Jenin's [Palestinian] War Criminals
By JEROME MARCUS The Wall Street Journal, April 30, 2002
The United Nations is intent on investigating charges that Israeli forces
violated the human rights of Palestinians during this month's raid on the
Jenin refugee camp. Because noncombatants were killed there, the word
"massacre" is being bandied about in the press. Many in the "human rights
community," however, have already reached a verdict. "When we are confronted
with the extent of destruction of the Jenin refugee camp," says Rene
Kosirnik of the International Committee of the Red Cross, "it is difficult
to accept that international humanitarian law has been respected." Amnesty
International claims it too has evidence of human-rights abuses in Jenin.
Mr. Kosirnik and friends are right about one thing: International law was
violated in Jenin, and the violations should be investigated. But the law
was not broken by Israel, which has responded carefully and proportionately
to the daily murder of its citizens. Under international law, the people
violating the human rights of Palestinian noncombatants are Palestinian
terrorists, who have hidden themselves and their weapons -- without uniforms
or other identifying insignia required by the laws of war -- among the
civilian population of the West Bank.
In Article 58 of its Protocol relating to the Protection of Victims of
International Armed Conflicts, the Geneva Convention says those in control
of territory must "endeavor to remove the civilian population, individual
civilians and civilian objects under their control from the vicinity of
military objectives; Avoid locating military objectives within or near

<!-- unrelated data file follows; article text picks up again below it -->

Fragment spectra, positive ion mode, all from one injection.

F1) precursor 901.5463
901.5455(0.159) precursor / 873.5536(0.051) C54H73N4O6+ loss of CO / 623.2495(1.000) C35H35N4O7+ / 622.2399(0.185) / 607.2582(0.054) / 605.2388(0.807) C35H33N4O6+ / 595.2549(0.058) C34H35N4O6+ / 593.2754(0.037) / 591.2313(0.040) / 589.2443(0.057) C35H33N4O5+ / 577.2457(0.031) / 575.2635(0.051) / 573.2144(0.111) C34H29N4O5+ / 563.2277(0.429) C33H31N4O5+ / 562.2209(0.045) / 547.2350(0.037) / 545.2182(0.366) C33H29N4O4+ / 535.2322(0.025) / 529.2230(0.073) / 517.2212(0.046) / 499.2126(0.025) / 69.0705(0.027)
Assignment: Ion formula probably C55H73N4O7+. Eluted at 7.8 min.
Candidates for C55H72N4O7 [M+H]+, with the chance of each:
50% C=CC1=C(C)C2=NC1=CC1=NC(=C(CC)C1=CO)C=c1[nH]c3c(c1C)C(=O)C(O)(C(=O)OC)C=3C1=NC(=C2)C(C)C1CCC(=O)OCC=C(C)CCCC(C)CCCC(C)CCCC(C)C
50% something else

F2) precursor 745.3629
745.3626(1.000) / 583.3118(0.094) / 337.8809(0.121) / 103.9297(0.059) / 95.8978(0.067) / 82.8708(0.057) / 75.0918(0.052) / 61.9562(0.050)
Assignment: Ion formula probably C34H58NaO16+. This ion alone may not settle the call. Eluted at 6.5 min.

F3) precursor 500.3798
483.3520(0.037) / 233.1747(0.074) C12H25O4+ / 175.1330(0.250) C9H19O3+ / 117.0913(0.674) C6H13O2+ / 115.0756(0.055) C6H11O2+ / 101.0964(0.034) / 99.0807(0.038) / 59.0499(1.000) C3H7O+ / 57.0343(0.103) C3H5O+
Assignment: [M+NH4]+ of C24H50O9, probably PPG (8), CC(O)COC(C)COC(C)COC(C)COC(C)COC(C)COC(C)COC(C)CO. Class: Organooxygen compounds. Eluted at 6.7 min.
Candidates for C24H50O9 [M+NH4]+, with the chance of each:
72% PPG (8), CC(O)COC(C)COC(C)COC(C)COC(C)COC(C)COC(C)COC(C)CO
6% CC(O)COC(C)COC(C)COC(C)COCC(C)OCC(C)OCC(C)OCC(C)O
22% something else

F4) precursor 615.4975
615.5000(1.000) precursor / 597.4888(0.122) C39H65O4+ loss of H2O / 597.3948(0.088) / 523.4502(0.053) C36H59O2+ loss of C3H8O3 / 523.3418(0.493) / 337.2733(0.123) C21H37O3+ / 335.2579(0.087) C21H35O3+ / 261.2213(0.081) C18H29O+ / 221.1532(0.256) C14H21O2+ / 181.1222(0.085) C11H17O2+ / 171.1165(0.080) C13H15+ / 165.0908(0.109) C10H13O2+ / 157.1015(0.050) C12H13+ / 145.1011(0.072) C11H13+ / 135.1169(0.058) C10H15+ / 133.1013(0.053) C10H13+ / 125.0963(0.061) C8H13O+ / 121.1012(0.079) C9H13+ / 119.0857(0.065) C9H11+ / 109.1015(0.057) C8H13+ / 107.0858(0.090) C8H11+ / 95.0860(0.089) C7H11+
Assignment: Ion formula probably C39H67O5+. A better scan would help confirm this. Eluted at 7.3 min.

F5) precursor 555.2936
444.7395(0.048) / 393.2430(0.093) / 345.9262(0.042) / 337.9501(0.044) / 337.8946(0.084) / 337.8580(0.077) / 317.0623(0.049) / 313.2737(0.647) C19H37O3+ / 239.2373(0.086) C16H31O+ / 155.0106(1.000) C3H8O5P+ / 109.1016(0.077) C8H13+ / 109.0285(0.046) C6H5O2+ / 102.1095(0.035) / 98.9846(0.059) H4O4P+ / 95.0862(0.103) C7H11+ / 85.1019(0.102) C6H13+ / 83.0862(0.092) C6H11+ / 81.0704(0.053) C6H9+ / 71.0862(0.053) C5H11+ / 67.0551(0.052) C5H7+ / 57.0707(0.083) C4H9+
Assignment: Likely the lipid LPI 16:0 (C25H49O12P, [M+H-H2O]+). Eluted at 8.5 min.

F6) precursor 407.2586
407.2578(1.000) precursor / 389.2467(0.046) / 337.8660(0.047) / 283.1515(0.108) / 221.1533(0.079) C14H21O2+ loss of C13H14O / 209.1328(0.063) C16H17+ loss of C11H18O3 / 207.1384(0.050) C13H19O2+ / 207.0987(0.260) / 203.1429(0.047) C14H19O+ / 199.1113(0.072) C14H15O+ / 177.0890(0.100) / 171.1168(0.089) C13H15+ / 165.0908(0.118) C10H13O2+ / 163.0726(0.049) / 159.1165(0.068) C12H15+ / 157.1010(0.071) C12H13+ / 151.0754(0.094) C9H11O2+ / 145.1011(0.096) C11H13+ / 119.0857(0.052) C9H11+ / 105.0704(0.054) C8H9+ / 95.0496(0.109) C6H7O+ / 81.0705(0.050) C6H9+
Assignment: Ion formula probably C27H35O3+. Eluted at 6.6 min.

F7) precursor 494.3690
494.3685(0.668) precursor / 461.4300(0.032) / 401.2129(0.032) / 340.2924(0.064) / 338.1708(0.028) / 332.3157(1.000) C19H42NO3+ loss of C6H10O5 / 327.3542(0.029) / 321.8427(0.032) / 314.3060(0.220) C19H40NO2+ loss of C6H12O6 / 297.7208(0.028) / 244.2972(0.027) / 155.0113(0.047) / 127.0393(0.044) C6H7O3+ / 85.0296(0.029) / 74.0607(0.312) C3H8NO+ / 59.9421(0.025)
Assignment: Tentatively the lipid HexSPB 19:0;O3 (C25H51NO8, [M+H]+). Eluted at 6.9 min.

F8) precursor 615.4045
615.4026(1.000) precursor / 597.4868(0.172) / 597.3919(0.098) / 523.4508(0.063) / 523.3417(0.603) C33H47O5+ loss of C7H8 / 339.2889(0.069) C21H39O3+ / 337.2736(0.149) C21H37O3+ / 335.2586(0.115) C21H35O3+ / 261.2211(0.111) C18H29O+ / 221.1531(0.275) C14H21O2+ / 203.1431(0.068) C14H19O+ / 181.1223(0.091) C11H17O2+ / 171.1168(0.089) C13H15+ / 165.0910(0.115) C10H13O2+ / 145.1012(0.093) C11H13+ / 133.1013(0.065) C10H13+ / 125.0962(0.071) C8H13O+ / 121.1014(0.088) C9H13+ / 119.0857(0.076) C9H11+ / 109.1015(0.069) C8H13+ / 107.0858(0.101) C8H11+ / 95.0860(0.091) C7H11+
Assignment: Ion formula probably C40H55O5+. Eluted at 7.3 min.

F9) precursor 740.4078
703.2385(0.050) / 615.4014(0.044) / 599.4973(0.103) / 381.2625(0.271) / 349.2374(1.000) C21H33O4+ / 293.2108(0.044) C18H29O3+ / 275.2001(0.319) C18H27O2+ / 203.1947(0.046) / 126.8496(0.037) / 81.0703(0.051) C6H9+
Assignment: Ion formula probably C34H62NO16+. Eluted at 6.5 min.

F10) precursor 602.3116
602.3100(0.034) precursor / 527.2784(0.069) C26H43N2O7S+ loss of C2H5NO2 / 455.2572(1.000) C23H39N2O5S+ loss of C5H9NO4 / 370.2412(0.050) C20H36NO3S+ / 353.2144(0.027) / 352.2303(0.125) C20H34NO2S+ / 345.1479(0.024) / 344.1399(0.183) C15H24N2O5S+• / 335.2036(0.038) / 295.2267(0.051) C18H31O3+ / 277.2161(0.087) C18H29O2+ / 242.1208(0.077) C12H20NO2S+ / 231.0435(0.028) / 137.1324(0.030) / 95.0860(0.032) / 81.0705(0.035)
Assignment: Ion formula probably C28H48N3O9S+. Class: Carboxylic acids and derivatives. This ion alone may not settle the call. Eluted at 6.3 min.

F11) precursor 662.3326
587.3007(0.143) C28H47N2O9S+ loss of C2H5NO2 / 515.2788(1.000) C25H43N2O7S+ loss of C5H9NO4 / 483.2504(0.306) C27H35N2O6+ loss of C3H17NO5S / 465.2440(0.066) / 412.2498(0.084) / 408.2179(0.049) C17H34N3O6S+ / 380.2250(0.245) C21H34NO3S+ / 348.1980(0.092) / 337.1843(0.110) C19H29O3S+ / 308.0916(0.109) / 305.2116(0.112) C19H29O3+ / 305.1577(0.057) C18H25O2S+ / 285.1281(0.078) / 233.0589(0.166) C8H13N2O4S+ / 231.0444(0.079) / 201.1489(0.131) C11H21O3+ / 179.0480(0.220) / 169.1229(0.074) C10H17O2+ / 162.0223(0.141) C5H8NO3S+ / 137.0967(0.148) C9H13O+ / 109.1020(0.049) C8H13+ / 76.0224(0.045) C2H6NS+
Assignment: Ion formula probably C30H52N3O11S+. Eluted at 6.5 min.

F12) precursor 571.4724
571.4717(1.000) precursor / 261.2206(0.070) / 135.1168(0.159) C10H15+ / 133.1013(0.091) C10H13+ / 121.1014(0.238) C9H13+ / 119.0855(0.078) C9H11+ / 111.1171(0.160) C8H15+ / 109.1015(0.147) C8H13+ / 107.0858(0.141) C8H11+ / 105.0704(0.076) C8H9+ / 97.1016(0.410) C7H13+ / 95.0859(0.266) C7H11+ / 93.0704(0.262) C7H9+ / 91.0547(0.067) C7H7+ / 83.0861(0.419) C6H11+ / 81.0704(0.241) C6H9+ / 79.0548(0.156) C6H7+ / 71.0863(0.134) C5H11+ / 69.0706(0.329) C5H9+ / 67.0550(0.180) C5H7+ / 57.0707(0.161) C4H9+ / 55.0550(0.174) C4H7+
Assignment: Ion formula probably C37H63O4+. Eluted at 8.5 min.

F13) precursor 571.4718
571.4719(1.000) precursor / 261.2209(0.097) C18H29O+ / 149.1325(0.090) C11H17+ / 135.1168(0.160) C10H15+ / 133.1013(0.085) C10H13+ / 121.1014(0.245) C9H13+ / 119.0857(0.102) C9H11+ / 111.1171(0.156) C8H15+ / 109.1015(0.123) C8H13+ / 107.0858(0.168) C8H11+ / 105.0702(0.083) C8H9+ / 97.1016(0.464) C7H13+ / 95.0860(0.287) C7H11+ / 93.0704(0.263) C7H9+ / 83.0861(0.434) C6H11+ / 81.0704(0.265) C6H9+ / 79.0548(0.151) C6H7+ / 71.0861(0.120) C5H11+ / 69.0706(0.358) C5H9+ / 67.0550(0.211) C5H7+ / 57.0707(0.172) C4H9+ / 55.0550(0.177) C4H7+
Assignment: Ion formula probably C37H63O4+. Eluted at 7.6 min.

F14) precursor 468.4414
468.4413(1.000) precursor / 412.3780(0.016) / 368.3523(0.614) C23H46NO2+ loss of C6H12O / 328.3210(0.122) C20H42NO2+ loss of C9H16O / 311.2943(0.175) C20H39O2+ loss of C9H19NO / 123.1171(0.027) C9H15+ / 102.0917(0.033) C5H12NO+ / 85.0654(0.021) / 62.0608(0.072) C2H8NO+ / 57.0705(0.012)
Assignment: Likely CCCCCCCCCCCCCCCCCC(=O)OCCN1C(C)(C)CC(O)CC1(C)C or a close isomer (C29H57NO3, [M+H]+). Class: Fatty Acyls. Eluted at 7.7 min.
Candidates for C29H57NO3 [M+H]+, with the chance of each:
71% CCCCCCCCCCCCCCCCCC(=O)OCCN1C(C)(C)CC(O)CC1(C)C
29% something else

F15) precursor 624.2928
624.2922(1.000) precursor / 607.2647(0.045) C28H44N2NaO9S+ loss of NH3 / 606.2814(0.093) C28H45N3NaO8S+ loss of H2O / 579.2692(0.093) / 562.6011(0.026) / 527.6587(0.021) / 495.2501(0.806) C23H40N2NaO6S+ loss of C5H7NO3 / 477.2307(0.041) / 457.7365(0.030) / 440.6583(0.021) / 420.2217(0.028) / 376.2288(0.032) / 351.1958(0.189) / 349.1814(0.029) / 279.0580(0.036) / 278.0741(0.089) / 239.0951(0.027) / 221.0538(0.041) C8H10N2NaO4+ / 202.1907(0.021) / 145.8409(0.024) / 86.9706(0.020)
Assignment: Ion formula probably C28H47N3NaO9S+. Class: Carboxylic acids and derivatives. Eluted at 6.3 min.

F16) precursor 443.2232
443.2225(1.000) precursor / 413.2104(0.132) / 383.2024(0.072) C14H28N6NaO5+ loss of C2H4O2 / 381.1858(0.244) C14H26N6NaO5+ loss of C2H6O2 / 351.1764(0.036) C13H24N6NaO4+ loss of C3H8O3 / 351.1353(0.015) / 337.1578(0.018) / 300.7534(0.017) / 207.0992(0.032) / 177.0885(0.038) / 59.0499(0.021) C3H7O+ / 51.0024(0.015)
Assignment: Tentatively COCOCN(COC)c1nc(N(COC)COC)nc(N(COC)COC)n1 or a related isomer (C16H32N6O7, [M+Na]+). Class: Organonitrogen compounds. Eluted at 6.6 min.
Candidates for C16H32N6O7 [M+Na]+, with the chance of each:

densely populated areas; Take the other necessary precautions to protect the
civilian population, individual civilians and civilian objects under their
control against the dangers resulting from military operations."
George H. Aldrich, the chief American negotiator of this treaty, has
explained that under it, "a party in control of territory" -- as the
Palestinians were in each West Bank town until the Israelis defeated them --
"is instructed to take all feasible measures to protect civilians and
civilian objects from the effects of combat, largely by trying to separate
them to the extent possible from military objectives." Such a party must
therefore "avoid unnecessarily siting military objectives near civilian
The Palestinian terrorists did the exact opposite. Rather than "avoid
unnecessarily siting military objectives near civilian dwellings," they hid
such "objectives" almost exclusively in dwellings and other civilian
buildings: The bomb factories Israel found throughout the West Bank were
located in homes, schools and other civilian sites. And rather than "trying
to separate, to the extent possible, from military objectives," the
Palestinians went out of their way to hide military objectives behind, in,
around and under civilian (and even humanitarian) objectives. The ambulance
containing the bomb belt; the pregnant young woman in "labor" who turns out